Severe Jaundice of the Brain

Not a trick of the eyes.  This brain with a pronounced green discoloration belonged to an adult with marked jaundice due to acute and severe liver disease. Jaundice occurs when the blood carries higher than normal levels of bilirubin, a substance that is usually processed by the liver into bile which is then eliminated via the stool and urine. Liver disease may impair bilirubin processing, leading to its buildup in the blood and then deposition in various tissues.  Bilirubin deposition in the adult CNS, especially the gray matter and dura, causes a green discoloration, whereas deposition in the skin and sclera (i.e. the white part of the eye) causes a yellow discoloration.  Of note, bilirubin deposition in the brain of a newborn causes severe neural damage and a yellow discoloration of brain tissues in a process called kernicterus.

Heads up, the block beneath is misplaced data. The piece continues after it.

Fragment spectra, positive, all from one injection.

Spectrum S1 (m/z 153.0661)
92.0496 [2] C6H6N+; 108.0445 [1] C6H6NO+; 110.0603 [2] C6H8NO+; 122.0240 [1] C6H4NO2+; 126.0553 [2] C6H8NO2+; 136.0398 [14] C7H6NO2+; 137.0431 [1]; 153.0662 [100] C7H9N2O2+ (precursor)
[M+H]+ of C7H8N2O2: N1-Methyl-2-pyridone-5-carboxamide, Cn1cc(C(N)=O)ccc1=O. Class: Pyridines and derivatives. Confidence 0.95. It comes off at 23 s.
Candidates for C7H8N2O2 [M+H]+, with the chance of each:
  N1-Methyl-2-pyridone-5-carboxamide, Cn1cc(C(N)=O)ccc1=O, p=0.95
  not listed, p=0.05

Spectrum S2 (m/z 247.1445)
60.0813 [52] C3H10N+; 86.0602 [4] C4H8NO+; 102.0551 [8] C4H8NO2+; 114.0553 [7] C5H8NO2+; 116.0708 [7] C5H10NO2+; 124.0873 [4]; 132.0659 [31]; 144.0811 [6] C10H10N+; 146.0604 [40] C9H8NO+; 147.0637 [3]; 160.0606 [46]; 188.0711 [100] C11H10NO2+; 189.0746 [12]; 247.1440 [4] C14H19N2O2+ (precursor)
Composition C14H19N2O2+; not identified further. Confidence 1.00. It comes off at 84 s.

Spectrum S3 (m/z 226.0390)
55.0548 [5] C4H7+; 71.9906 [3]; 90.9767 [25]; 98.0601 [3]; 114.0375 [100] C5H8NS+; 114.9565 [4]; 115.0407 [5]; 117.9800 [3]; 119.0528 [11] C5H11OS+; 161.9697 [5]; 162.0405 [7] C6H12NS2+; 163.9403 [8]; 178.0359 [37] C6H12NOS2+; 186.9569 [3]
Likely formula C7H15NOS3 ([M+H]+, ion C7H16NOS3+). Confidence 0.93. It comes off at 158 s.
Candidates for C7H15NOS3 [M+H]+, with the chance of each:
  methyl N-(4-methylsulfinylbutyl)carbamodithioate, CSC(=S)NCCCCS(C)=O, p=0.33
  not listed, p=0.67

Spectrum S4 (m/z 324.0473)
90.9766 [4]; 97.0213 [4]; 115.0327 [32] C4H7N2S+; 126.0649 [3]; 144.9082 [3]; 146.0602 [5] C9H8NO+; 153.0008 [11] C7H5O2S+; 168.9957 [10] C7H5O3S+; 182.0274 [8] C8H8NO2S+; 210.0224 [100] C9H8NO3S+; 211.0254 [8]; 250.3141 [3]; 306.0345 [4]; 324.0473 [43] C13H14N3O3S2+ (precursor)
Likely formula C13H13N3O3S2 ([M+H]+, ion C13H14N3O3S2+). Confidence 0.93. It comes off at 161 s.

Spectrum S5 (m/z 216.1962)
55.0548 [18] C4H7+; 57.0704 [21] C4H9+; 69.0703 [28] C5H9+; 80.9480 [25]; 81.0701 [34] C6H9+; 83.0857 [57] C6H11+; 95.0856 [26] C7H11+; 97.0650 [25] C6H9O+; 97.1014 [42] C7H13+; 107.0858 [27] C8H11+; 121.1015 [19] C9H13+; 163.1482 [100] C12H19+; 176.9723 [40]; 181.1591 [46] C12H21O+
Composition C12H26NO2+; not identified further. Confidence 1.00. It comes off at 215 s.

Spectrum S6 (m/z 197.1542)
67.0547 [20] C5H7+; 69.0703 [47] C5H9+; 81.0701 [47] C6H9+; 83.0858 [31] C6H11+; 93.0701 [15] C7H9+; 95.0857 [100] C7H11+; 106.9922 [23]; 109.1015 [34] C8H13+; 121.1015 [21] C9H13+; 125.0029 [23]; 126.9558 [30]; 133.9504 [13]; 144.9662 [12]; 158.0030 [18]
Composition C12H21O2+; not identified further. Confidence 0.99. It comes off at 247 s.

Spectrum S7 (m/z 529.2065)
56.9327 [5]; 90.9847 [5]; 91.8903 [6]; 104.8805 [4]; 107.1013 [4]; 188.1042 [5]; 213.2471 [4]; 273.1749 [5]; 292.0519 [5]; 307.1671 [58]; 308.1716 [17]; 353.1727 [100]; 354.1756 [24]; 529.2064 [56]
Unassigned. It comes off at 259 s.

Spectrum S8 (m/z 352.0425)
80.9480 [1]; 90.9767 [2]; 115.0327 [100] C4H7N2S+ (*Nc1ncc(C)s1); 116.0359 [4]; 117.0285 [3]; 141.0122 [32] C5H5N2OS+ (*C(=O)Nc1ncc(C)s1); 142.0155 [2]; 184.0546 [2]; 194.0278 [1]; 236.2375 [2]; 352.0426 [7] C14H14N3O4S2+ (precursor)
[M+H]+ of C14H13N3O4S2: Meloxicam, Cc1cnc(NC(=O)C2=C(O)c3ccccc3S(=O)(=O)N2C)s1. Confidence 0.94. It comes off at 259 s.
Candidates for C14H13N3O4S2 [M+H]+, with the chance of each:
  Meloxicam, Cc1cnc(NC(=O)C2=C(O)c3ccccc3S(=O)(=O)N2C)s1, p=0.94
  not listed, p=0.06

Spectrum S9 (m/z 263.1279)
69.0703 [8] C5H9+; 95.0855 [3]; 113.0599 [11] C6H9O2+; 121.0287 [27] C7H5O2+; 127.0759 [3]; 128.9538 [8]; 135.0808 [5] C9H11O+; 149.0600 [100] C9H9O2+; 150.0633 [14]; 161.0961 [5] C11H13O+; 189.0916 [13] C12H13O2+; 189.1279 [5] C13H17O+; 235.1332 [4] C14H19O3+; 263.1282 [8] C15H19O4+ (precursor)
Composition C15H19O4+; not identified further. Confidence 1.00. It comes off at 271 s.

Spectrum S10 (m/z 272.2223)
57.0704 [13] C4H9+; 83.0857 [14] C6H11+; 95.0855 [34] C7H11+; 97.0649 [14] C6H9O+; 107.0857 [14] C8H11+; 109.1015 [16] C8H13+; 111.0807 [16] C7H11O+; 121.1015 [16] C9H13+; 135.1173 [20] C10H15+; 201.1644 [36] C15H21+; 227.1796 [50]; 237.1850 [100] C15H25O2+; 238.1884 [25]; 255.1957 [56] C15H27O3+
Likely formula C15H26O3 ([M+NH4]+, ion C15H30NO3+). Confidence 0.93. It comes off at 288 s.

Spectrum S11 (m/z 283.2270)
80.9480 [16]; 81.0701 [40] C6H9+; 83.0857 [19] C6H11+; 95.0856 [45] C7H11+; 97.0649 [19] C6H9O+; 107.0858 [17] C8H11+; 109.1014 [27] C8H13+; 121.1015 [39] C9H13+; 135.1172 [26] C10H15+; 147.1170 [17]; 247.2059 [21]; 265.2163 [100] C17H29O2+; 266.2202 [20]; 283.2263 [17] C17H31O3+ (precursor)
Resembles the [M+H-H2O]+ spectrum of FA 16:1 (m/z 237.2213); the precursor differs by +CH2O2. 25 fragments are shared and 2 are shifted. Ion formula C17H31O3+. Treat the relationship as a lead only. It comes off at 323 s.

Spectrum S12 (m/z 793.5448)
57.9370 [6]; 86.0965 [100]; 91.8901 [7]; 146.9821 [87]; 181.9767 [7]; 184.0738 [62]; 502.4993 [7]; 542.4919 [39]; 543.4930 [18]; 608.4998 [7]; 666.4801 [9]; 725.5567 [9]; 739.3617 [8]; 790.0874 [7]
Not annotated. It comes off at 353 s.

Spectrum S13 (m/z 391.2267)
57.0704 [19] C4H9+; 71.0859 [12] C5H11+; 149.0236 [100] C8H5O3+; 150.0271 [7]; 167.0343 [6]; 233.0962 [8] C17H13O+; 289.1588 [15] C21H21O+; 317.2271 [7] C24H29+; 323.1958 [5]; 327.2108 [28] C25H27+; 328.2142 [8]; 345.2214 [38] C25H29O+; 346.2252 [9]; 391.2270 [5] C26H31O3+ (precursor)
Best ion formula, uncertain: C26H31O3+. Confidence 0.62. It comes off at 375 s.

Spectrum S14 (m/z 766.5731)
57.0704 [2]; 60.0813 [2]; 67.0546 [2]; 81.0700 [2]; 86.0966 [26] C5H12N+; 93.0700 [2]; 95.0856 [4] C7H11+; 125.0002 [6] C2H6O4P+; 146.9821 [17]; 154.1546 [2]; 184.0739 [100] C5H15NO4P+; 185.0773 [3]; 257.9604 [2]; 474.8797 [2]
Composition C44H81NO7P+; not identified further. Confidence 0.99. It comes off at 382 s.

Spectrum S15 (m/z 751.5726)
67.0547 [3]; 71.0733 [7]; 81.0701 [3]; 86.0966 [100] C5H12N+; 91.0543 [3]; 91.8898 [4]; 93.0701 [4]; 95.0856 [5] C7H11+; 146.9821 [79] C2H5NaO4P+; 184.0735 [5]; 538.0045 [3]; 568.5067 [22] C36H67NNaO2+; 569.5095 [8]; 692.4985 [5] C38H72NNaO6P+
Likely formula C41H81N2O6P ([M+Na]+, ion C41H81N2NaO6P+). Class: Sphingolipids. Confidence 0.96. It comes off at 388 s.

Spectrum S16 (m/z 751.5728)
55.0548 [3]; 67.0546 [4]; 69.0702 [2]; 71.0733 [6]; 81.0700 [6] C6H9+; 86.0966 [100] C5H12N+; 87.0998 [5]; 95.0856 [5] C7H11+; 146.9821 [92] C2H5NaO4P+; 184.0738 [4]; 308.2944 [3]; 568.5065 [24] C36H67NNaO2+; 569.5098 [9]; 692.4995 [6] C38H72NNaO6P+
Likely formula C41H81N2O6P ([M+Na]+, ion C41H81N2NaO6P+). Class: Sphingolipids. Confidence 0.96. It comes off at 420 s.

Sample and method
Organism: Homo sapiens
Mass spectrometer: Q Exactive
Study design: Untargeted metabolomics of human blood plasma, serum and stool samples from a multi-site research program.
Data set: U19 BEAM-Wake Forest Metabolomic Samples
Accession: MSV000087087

brain jaundice

For further study on this topic and others related to neuropathology and neuroanatomy,  the following books come highly recommended, and a small portion of the proceeds (or any Amazon purchase through these links) help with expenses of hosting this site:

                                           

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